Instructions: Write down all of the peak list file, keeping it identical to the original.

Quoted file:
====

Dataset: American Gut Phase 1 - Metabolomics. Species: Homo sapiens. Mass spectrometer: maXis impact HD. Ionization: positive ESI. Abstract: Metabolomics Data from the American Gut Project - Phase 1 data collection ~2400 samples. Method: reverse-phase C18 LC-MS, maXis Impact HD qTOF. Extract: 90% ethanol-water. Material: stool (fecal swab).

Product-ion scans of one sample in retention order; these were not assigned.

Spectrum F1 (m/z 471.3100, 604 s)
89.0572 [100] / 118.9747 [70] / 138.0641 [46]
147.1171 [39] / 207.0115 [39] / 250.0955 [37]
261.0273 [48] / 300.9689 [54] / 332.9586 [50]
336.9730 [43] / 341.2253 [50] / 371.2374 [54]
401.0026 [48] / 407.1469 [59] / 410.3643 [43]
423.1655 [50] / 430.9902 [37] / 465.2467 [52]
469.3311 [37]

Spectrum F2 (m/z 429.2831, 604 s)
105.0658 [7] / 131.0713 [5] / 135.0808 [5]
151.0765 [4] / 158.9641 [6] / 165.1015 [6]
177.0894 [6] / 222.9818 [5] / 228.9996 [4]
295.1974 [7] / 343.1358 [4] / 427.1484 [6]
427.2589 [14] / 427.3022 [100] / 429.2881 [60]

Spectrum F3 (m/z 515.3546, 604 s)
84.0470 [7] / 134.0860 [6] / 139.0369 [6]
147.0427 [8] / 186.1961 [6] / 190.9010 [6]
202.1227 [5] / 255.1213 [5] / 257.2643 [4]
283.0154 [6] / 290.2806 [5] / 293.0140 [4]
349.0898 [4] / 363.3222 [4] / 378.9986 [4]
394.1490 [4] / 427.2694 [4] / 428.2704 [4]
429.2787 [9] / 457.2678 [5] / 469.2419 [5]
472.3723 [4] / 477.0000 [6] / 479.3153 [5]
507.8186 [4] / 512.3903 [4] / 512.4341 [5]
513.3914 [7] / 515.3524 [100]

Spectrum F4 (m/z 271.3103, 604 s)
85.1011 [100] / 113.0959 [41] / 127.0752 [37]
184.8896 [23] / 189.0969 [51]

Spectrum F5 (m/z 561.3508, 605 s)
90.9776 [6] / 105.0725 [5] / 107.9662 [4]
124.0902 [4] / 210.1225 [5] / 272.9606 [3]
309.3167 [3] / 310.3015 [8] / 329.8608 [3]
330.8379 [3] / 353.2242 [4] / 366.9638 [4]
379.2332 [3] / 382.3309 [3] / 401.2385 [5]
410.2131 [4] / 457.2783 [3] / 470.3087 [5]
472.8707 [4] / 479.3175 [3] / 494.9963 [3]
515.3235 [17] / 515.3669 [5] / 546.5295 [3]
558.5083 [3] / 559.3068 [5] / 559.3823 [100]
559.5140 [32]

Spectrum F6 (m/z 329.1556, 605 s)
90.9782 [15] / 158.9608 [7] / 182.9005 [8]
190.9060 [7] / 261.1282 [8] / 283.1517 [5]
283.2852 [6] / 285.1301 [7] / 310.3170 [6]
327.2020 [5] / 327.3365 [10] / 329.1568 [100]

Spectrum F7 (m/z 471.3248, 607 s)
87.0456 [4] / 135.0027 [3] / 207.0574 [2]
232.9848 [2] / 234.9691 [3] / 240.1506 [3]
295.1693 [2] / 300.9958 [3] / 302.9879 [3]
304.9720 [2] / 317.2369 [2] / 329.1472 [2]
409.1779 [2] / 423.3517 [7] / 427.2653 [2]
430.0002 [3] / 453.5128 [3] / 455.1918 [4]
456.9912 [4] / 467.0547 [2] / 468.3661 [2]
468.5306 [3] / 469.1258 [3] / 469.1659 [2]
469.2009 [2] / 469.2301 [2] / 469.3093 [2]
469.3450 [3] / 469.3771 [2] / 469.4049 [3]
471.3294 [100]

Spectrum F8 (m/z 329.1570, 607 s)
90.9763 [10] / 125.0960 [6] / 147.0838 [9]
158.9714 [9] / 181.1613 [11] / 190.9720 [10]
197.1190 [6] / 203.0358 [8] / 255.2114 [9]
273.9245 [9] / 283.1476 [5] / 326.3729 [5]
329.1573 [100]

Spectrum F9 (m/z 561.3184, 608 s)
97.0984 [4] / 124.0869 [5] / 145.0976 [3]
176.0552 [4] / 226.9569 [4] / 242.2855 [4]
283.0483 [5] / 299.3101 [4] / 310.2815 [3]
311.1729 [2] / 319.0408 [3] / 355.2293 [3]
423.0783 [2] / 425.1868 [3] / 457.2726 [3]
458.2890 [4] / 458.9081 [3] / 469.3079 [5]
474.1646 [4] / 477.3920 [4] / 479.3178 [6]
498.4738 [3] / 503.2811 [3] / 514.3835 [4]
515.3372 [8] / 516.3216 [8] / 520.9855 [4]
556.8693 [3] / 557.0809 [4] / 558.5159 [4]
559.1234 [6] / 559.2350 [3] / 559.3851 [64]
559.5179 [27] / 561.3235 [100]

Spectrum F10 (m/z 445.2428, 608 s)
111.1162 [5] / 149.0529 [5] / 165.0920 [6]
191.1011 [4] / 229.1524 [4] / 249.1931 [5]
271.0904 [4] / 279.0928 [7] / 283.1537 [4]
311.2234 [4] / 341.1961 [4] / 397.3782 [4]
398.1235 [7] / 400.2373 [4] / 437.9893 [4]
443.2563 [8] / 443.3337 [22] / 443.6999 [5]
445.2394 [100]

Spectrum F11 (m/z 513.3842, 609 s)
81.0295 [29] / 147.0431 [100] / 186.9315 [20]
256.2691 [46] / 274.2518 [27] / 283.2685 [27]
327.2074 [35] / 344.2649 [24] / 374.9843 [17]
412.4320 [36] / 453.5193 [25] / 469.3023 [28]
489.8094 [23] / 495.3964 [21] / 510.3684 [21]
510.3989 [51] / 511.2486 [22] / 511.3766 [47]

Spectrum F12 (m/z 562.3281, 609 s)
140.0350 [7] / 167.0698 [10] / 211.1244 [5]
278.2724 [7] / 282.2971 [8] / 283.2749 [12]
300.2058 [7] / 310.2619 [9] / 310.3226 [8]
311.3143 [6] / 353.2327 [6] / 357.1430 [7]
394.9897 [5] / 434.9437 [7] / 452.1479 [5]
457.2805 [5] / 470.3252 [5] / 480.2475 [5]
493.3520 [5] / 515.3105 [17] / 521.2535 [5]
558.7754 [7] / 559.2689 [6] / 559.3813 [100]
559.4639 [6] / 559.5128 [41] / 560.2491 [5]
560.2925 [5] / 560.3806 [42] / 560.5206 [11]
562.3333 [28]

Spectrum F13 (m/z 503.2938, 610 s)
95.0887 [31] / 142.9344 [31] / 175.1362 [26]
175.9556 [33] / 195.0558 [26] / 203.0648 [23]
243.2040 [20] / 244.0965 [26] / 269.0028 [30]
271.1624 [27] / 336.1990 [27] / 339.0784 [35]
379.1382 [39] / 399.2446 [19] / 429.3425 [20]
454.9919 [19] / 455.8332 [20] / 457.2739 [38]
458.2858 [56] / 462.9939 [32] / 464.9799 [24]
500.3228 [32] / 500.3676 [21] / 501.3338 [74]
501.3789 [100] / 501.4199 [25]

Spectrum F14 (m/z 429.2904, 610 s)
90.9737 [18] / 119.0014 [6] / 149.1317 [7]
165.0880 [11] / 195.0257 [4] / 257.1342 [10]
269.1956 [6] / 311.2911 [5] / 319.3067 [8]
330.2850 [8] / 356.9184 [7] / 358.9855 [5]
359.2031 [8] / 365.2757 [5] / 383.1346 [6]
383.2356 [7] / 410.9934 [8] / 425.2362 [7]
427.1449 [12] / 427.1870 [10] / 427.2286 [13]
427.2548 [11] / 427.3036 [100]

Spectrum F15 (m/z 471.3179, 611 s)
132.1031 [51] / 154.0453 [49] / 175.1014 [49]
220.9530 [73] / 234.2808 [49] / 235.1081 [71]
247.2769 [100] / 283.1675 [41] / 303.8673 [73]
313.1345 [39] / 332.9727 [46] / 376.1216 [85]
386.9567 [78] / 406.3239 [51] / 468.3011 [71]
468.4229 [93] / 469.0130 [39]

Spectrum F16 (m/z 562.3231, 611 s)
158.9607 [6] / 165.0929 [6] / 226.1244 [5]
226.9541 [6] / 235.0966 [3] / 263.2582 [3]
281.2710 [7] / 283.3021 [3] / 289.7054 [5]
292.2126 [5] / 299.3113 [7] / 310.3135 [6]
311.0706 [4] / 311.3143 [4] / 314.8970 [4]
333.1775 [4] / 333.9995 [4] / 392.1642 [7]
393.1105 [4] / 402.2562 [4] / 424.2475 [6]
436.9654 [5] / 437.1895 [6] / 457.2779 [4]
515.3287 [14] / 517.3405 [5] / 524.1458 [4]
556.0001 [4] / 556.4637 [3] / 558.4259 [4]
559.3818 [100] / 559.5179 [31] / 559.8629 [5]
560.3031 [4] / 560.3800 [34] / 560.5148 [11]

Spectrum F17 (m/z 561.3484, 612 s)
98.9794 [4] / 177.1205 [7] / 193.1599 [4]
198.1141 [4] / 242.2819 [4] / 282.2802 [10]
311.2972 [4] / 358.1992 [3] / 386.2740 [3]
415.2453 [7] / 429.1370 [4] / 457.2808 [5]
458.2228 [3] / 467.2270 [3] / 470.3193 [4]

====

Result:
Dataset: American Gut Phase 1 - Metabolomics. Species: Homo sapiens. Mass spectrometer: maXis impact HD. Ionization: positive ESI. Abstract: Metabolomics Data from the American Gut Project - Phase 1 data collection ~2400 samples. Method: reverse-phase C18 LC-MS, maXis Impact HD qTOF. Extract: 90% ethanol-water. Material: stool (fecal swab).

Product-ion scans of one sample in retention order; these were not assigned.

Spectrum F1 (m/z 471.3100, 604 s)
89.0572 [100] / 118.9747 [70] / 138.0641 [46]
147.1171 [39] / 207.0115 [39] / 250.0955 [37]
261.0273 [48] / 300.9689 [54] / 332.9586 [50]
336.9730 [43] / 341.2253 [50] / 371.2374 [54]
401.0026 [48] / 407.1469 [59] / 410.3643 [43]
423.1655 [50] / 430.9902 [37] / 465.2467 [52]
469.3311 [37]

Spectrum F2 (m/z 429.2831, 604 s)
105.0658 [7] / 131.0713 [5] / 135.0808 [5]
151.0765 [4] / 158.9641 [6] / 165.1015 [6]
177.0894 [6] / 222.9818 [5] / 228.9996 [4]
295.1974 [7] / 343.1358 [4] / 427.1484 [6]
427.2589 [14] / 427.3022 [100] / 429.2881 [60]

Spectrum F3 (m/z 515.3546, 604 s)
84.0470 [7] / 134.0860 [6] / 139.0369 [6]
147.0427 [8] / 186.1961 [6] / 190.9010 [6]
202.1227 [5] / 255.1213 [5] / 257.2643 [4]
283.0154 [6] / 290.2806 [5] / 293.0140 [4]
349.0898 [4] / 363.3222 [4] / 378.9986 [4]
394.1490 [4] / 427.2694 [4] / 428.2704 [4]
429.2787 [9] / 457.2678 [5] / 469.2419 [5]
472.3723 [4] / 477.0000 [6] / 479.3153 [5]
507.8186 [4] / 512.3903 [4] / 512.4341 [5]
513.3914 [7] / 515.3524 [100]

Spectrum F4 (m/z 271.3103, 604 s)
85.1011 [100] / 113.0959 [41] / 127.0752 [37]
184.8896 [23] / 189.0969 [51]

Spectrum F5 (m/z 561.3508, 605 s)
90.9776 [6] / 105.0725 [5] / 107.9662 [4]
124.0902 [4] / 210.1225 [5] / 272.9606 [3]
309.3167 [3] / 310.3015 [8] / 329.8608 [3]
330.8379 [3] / 353.2242 [4] / 366.9638 [4]
379.2332 [3] / 382.3309 [3] / 401.2385 [5]
410.2131 [4] / 457.2783 [3] / 470.3087 [5]
472.8707 [4] / 479.3175 [3] / 494.9963 [3]
515.3235 [17] / 515.3669 [5] / 546.5295 [3]
558.5083 [3] / 559.3068 [5] / 559.3823 [100]
559.5140 [32]

Spectrum F6 (m/z 329.1556, 605 s)
90.9782 [15] / 158.9608 [7] / 182.9005 [8]
190.9060 [7] / 261.1282 [8] / 283.1517 [5]
283.2852 [6] / 285.1301 [7] / 310.3170 [6]
327.2020 [5] / 327.3365 [10] / 329.1568 [100]

Spectrum F7 (m/z 471.3248, 607 s)
87.0456 [4] / 135.0027 [3] / 207.0574 [2]
232.9848 [2] / 234.9691 [3] / 240.1506 [3]
295.1693 [2] / 300.9958 [3] / 302.9879 [3]
304.9720 [2] / 317.2369 [2] / 329.1472 [2]
409.1779 [2] / 423.3517 [7] / 427.2653 [2]
430.0002 [3] / 453.5128 [3] / 455.1918 [4]
456.9912 [4] / 467.0547 [2] / 468.3661 [2]
468.5306 [3] / 469.1258 [3] / 469.1659 [2]
469.2009 [2] / 469.2301 [2] / 469.3093 [2]
469.3450 [3] / 469.3771 [2] / 469.4049 [3]
471.3294 [100]

Spectrum F8 (m/z 329.1570, 607 s)
90.9763 [10] / 125.0960 [6] / 147.0838 [9]
158.9714 [9] / 181.1613 [11] / 190.9720 [10]
197.1190 [6] / 203.0358 [8] / 255.2114 [9]
273.9245 [9] / 283.1476 [5] / 326.3729 [5]
329.1573 [100]

Spectrum F9 (m/z 561.3184, 608 s)
97.0984 [4] / 124.0869 [5] / 145.0976 [3]
176.0552 [4] / 226.9569 [4] / 242.2855 [4]
283.0483 [5] / 299.3101 [4] / 310.2815 [3]
311.1729 [2] / 319.0408 [3] / 355.2293 [3]
423.0783 [2] / 425.1868 [3] / 457.2726 [3]
458.2890 [4] / 458.9081 [3] / 469.3079 [5]
474.1646 [4] / 477.3920 [4] / 479.3178 [6]
498.4738 [3] / 503.2811 [3] / 514.3835 [4]
515.3372 [8] / 516.3216 [8] / 520.9855 [4]
556.8693 [3] / 557.0809 [4] / 558.5159 [4]
559.1234 [6] / 559.2350 [3] / 559.3851 [64]
559.5179 [27] / 561.3235 [100]

Spectrum F10 (m/z 445.2428, 608 s)
111.1162 [5] / 149.0529 [5] / 165.0920 [6]
191.1011 [4] / 229.1524 [4] / 249.1931 [5]
271.0904 [4] / 279.0928 [7] / 283.1537 [4]
311.2234 [4] / 341.1961 [4] / 397.3782 [4]
398.1235 [7] / 400.2373 [4] / 437.9893 [4]
443.2563 [8] / 443.3337 [22] / 443.6999 [5]
445.2394 [100]

Spectrum F11 (m/z 513.3842, 609 s)
81.0295 [29] / 147.0431 [100] / 186.9315 [20]
256.2691 [46] / 274.2518 [27] / 283.2685 [27]
327.2074 [35] / 344.2649 [24] / 374.9843 [17]
412.4320 [36] / 453.5193 [25] / 469.3023 [28]
489.8094 [23] / 495.3964 [21] / 510.3684 [21]
510.3989 [51] / 511.2486 [22] / 511.3766 [47]

Spectrum F12 (m/z 562.3281, 609 s)
140.0350 [7] / 167.0698 [10] / 211.1244 [5]
278.2724 [7] / 282.2971 [8] / 283.2749 [12]
300.2058 [7] / 310.2619 [9] / 310.3226 [8]
311.3143 [6] / 353.2327 [6] / 357.1430 [7]
394.9897 [5] / 434.9437 [7] / 452.1479 [5]
457.2805 [5] / 470.3252 [5] / 480.2475 [5]
493.3520 [5] / 515.3105 [17] / 521.2535 [5]
558.7754 [7] / 559.2689 [6] / 559.3813 [100]
559.4639 [6] / 559.5128 [41] / 560.2491 [5]
560.2925 [5] / 560.3806 [42] / 560.5206 [11]
562.3333 [28]

Spectrum F13 (m/z 503.2938, 610 s)
95.0887 [31] / 142.9344 [31] / 175.1362 [26]
175.9556 [33] / 195.0558 [26] / 203.0648 [23]
243.2040 [20] / 244.0965 [26] / 269.0028 [30]
271.1624 [27] / 336.1990 [27] / 339.0784 [35]
379.1382 [39] / 399.2446 [19] / 429.3425 [20]
454.9919 [19] / 455.8332 [20] / 457.2739 [38]
458.2858 [56] / 462.9939 [32] / 464.9799 [24]
500.3228 [32] / 500.3676 [21] / 501.3338 [74]
501.3789 [100] / 501.4199 [25]

Spectrum F14 (m/z 429.2904, 610 s)
90.9737 [18] / 119.0014 [6] / 149.1317 [7]
165.0880 [11] / 195.0257 [4] / 257.1342 [10]
269.1956 [6] / 311.2911 [5] / 319.3067 [8]
330.2850 [8] / 356.9184 [7] / 358.9855 [5]
359.2031 [8] / 365.2757 [5] / 383.1346 [6]
383.2356 [7] / 410.9934 [8] / 425.2362 [7]
427.1449 [12] / 427.1870 [10] / 427.2286 [13]
427.2548 [11] / 427.3036 [100]

Spectrum F15 (m/z 471.3179, 611 s)
132.1031 [51] / 154.0453 [49] / 175.1014 [49]
220.9530 [73] / 234.2808 [49] / 235.1081 [71]
247.2769 [100] / 283.1675 [41] / 303.8673 [73]
313.1345 [39] / 332.9727 [46] / 376.1216 [85]
386.9567 [78] / 406.3239 [51] / 468.3011 [71]
468.4229 [93] / 469.0130 [39]

Spectrum F16 (m/z 562.3231, 611 s)
158.9607 [6] / 165.0929 [6] / 226.1244 [5]
226.9541 [6] / 235.0966 [3] / 263.2582 [3]
281.2710 [7] / 283.3021 [3] / 289.7054 [5]
292.2126 [5] / 299.3113 [7] / 310.3135 [6]
311.0706 [4] / 311.3143 [4] / 314.8970 [4]
333.1775 [4] / 333.9995 [4] / 392.1642 [7]
393.1105 [4] / 402.2562 [4] / 424.2475 [6]
436.9654 [5] / 437.1895 [6] / 457.2779 [4]
515.3287 [14] / 517.3405 [5] / 524.1458 [4]
556.0001 [4] / 556.4637 [3] / 558.4259 [4]
559.3818 [100] / 559.5179 [31] / 559.8629 [5]
560.3031 [4] / 560.3800 [34] / 560.5148 [11]

Spectrum F17 (m/z 561.3484, 612 s)
98.9794 [4] / 177.1205 [7] / 193.1599 [4]
198.1141 [4] / 242.2819 [4] / 282.2802 [10]
311.2972 [4] / 358.1992 [3] / 386.2740 [3]
415.2453 [7] / 429.1370 [4] / 457.2808 [5]
458.2228 [3] / 467.2270 [3] / 470.3193 [4]